Galați is the municipality of the county with the same name. It is one of the largest economic centres in Romania.

It is close to the triple southern frontier with the Republic of Moldova and Ukraine. According to the latest census, of 2011, it had a population of 249,732 inhabitants, being the eighth largest city in the country.

The denomination of Galați probably comes from the Celtic tribe of the Gauls, who lived in this area in antiquity, or from the Galitia region, another alternative being the Cuman language called Gala(t), from the Arabian kalhat (fortress).

The economic environment developed around the Naval Shipyard, the Fluvial Port, the Steel Plant and the Mining Port.

In Bram Stoker's novel, Dracula, Galați is the port where Count Dracula arrives, fleeing to Transylvania. Galati has long history because it is situated on the banks of the Danube, the most important European fluvial commercial route, the Danube-Main-Rhine navigation channel.

Although the first official historical attestation dates from 1445, Galați developed most certainly long before, starting as a fishing village on the Danube and, in 1913, becoming the third city in the country according to population numbers, after Bucharest and Iași.

Galați had an extraordinary development even if, before 1821, it was burnt to the ground, 3 times, by the Russians, the Otomans and the Greeks. In fact, the development of Galați began after 1830 and, during the Porto-Franco period (1837 - 1883), it became famous, being better known outside the country than within its frontiers, so that important figures of that period, like Alexandru Ioan Cuza and Costache Negri, who were preparing the union of the Romanian principalities, seriously considered Galați for the new capital of the Romanian Principality because of its well-developed commerce and economy.

Important events in the history of Galați:

1418: possible documentary attestation in the list of Romanian Countries under the name of Glaff, possibly referring to Galați.
1445: first certain documentary a attestation of Galați in “Uricul lui Ştefan Vodă”, son of Alexandru cel Bun, given to Humor Monastery on 23 September.
1484: Galați is the only port in Moldavia.
1631 - 1633: The first Catholic wooden church is built here.
1647: The Fortified Church “Sfânta Precista” is finished, being built out of polished rock from the Roman Fortress of Tirighina-Barboși.
1676: A Russian mail service is established between Galați and Iași. In the same year, Delacroix notes in his journal that after Iași, Galați is the second largest city in Moldavia.
1775: The Russian Empire establishes its first Local Consulate.
1805:  France and England establish vice-consulates here.
1821: Galați is burnt to the ground for the third time by eterist Greeks and by the Ottomans.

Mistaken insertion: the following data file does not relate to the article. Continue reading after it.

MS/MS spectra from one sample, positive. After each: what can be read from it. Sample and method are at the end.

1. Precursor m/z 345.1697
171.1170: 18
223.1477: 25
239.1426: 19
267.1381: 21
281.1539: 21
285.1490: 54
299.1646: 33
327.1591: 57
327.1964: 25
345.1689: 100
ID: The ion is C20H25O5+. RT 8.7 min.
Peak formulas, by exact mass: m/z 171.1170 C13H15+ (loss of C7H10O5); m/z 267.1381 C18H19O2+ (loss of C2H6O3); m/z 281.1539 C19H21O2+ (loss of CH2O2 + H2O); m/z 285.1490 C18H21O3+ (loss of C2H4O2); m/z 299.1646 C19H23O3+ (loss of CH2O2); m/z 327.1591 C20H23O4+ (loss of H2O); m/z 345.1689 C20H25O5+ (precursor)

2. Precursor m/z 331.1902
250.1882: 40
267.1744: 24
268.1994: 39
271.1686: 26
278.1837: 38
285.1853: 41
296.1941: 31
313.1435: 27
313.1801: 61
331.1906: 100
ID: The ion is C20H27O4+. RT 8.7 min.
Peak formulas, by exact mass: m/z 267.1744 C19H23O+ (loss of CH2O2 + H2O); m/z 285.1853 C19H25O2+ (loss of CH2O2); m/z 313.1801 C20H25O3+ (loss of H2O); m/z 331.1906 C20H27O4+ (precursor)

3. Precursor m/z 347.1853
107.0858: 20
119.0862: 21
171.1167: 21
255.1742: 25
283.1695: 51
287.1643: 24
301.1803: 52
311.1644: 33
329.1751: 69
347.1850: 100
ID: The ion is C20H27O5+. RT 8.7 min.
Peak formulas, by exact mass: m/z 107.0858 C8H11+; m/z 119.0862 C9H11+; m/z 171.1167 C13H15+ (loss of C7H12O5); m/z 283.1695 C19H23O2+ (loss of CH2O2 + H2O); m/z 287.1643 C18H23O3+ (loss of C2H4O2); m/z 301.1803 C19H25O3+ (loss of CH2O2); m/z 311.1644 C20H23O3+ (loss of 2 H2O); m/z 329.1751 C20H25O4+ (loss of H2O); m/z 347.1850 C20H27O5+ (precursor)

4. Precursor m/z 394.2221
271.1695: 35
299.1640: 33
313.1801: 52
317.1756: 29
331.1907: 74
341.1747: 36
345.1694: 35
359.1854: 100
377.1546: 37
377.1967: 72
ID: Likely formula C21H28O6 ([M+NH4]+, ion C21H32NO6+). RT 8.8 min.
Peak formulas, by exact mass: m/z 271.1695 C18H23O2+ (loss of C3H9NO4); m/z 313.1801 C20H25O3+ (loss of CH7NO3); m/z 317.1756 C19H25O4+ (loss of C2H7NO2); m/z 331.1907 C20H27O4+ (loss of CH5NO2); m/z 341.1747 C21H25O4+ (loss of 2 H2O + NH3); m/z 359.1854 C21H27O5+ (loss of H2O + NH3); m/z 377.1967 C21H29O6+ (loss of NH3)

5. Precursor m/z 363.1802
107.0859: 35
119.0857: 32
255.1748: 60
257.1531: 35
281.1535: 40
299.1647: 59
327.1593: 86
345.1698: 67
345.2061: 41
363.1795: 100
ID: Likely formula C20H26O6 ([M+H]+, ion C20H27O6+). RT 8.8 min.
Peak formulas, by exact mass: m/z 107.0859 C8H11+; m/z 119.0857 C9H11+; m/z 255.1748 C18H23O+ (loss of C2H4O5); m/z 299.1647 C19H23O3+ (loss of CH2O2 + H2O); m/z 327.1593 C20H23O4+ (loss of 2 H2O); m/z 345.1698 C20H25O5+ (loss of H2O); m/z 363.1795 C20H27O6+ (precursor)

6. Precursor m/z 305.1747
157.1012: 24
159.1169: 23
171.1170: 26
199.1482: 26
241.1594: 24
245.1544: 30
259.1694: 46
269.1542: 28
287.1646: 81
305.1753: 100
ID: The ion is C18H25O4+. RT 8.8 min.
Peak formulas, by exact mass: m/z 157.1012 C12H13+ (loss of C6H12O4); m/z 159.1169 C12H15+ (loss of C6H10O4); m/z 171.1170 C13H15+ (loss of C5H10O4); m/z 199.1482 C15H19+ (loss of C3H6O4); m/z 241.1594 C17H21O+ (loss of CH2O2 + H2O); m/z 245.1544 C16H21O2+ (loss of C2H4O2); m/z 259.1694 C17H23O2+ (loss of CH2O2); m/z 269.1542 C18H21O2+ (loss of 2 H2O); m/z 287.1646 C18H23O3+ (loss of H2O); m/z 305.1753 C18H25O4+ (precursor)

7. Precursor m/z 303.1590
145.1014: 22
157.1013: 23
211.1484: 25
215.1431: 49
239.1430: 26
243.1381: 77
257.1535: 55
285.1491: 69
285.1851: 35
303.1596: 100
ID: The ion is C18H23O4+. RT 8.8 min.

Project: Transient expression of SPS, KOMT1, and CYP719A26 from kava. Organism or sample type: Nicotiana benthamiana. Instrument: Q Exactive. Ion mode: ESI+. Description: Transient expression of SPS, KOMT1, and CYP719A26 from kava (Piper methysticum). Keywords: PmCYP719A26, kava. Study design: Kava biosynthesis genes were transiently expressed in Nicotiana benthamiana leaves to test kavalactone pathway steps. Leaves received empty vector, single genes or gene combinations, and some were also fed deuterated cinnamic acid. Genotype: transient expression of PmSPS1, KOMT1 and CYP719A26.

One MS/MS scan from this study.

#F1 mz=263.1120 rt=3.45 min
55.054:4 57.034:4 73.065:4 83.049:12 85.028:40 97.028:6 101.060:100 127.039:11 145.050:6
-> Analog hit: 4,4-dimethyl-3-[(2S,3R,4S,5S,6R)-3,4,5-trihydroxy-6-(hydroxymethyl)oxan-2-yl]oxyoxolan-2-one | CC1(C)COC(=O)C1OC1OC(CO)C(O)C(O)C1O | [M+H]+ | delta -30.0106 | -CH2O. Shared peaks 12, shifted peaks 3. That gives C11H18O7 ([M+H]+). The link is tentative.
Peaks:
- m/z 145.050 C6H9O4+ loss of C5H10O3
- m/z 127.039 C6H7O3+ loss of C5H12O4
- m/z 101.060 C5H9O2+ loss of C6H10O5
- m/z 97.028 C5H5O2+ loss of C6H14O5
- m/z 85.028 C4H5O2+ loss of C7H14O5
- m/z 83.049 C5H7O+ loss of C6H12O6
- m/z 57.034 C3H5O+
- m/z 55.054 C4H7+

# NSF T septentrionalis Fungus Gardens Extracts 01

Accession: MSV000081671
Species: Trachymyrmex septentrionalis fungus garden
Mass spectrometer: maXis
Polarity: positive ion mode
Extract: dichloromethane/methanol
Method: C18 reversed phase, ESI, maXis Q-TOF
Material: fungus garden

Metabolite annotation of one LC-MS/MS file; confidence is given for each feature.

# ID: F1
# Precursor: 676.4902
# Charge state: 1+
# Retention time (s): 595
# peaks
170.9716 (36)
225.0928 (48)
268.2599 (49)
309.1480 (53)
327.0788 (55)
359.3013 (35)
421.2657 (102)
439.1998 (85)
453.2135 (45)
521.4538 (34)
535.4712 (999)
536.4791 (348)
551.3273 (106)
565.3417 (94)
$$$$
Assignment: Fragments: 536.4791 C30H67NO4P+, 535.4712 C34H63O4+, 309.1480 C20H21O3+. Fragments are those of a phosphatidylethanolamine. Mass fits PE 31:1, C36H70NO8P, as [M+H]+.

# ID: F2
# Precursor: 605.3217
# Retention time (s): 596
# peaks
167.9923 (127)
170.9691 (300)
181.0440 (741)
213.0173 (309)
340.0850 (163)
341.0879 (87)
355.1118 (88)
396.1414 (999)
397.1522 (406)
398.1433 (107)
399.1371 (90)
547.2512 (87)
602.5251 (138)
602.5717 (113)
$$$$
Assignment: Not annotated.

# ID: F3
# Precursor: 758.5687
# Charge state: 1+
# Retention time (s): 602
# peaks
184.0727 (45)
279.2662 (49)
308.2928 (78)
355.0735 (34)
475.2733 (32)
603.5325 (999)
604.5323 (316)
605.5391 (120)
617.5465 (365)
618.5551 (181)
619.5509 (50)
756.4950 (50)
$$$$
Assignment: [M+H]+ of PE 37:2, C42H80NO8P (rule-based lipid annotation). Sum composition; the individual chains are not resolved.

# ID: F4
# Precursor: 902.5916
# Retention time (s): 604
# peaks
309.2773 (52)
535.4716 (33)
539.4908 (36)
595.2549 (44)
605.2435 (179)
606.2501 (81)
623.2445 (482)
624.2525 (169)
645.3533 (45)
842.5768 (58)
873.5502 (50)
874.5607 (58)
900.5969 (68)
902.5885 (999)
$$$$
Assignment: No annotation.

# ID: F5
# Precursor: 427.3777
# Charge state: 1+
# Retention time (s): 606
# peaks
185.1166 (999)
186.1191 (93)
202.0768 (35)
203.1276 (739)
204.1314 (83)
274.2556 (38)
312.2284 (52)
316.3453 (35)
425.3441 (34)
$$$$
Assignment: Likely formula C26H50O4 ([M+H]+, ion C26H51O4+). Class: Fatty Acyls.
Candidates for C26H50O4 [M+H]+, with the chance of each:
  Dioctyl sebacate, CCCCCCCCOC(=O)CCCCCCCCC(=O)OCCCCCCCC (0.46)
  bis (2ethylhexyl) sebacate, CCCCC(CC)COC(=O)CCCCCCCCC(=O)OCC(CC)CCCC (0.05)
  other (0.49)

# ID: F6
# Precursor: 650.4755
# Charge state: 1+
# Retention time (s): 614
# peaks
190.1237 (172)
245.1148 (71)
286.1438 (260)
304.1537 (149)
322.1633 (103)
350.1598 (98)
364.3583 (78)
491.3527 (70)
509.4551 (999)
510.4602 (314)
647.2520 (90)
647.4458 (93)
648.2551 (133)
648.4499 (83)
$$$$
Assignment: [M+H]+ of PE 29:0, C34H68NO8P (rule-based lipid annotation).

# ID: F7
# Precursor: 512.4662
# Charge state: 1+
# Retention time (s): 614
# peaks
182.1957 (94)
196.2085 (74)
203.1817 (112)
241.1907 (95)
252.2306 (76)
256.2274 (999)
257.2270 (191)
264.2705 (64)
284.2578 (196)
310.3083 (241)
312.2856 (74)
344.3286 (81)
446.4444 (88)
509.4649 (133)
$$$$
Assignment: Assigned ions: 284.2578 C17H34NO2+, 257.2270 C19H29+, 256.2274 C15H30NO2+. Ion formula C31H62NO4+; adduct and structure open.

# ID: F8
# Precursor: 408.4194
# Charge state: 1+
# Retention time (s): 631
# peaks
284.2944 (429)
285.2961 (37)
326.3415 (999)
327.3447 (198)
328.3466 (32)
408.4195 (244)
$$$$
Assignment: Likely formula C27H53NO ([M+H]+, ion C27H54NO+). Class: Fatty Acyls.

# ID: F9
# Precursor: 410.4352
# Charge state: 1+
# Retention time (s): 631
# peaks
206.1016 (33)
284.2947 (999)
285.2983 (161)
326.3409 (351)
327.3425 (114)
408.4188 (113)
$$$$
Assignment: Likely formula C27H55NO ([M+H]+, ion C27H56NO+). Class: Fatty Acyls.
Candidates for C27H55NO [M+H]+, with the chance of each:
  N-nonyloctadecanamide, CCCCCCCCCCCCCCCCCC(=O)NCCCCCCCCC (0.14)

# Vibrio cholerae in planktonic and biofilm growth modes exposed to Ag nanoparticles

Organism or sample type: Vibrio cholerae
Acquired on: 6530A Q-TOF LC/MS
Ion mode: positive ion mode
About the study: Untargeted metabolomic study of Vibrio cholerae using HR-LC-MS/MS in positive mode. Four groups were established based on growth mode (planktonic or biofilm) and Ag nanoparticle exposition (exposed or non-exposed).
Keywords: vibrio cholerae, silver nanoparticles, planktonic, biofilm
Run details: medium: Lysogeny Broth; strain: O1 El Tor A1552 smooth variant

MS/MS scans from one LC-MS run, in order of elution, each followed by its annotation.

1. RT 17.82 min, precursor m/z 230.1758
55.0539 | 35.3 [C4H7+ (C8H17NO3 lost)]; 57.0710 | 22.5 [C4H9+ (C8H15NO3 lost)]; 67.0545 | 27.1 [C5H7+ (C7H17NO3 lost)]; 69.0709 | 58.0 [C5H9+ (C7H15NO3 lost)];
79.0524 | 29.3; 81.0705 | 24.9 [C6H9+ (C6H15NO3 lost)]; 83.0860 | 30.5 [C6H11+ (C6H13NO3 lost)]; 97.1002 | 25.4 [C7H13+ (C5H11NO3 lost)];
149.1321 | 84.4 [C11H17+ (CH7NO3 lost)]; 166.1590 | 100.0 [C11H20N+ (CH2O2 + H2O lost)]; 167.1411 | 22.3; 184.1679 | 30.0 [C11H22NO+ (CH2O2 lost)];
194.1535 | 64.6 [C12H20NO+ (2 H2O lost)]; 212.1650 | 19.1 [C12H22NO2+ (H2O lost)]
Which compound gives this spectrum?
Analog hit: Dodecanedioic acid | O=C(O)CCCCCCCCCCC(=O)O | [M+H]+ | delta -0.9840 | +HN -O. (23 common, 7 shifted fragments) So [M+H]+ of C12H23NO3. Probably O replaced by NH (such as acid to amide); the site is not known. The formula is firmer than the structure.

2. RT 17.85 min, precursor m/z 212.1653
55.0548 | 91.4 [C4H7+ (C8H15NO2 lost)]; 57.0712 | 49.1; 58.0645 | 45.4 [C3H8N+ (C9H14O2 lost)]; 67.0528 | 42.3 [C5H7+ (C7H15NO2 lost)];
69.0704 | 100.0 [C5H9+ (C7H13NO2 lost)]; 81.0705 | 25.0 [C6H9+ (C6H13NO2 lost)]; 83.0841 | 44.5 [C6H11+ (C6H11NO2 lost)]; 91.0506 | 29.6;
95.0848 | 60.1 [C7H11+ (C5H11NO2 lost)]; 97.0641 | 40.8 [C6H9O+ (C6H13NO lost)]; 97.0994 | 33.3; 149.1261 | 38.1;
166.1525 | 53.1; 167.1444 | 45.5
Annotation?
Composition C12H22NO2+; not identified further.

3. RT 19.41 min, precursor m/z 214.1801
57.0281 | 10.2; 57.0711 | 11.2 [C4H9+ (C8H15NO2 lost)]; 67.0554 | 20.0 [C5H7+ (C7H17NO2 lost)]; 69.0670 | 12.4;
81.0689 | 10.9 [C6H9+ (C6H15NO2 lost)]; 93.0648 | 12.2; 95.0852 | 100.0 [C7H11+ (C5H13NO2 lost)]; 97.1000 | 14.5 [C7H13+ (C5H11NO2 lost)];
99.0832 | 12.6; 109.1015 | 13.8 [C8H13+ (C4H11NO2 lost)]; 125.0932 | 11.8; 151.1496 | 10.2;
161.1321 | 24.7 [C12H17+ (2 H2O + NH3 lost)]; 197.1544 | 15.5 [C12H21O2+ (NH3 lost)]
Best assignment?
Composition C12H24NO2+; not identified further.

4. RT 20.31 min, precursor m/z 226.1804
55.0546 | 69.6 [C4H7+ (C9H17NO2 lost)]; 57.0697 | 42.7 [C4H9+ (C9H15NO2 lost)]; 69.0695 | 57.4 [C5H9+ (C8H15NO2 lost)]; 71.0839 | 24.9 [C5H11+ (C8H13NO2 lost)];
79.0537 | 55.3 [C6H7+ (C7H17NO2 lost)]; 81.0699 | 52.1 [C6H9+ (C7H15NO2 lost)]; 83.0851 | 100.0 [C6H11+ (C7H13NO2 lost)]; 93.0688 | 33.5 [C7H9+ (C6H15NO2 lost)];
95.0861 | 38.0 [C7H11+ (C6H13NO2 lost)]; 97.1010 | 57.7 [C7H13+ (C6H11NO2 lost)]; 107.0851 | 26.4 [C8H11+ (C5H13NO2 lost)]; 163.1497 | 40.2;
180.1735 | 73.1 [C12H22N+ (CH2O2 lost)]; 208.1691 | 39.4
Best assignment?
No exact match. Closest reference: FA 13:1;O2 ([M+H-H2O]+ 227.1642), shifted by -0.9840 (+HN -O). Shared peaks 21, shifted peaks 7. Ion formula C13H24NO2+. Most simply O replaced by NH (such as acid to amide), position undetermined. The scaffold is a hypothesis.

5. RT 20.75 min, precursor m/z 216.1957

Previously, in 1771, it was robbed and set on fire by Tatars and in 1789 by Russians.
1831: The population of the city reaches 8,605 inhabitants.
1832: The first school in the county is established. It was called “Sfinții Arhangheli Mihail și Gavriil”.
1834: The first regular cruises in Galați, on Austrian ships.


1837: On the 1st of January, Galați is declared a free port (Porto-Franco), together with Brăila.
1846: A permanent ship cruise is established between Galați and Odessa. The city's first newspaper appears „Dunărea. Jurnal de navigație și de comerciu” (“The Danube. Navigation and trade journal”).
1847: Galați is visited by Franz Liszt.
1850: The United States of America establish a vice-consulate here.
1856: Galați becomes the seat of the European Danube Commission.
1858: The United States of America transform the vice-consulate into a full consulate.
1867: “Vasile Alecsandri” High School is established. At present, it is a National College.
1869: “Mihai Eminescu” park is inaugurated.
1872: On the 13th of September, King Carol I inaugurates the train station.
1878: The Military Marine Arsenal is established.
1889: “V.A. Urechia” Library is established.
1911: The first statue of the poet Mihai Eminescu is inaugurated.
1914: Galați had 16 foreign consulates.
1919: The high school of the Jewish Community is established.


1926: The first flight in Romania takes place between Galați and Bucharest.
1930: Galați had 112,000 inhabitants, being the 4th city in the Romanian Kingdom. It had 20 consulates and was considered the most European city in Romania.
1965: The construction of the Siderurgical Plant in Galați begins. It would become the symbol of the socialist country, associated with industrial independence from the U.S.S.R.
1992 Galați had 326,000 inhabitants, being the 5th city in Romania.
1995: The monument of the Revolution Heroes is inaugurated.
2004: On the 4th of May, the first and the biggest Information Technology Park in the country is established.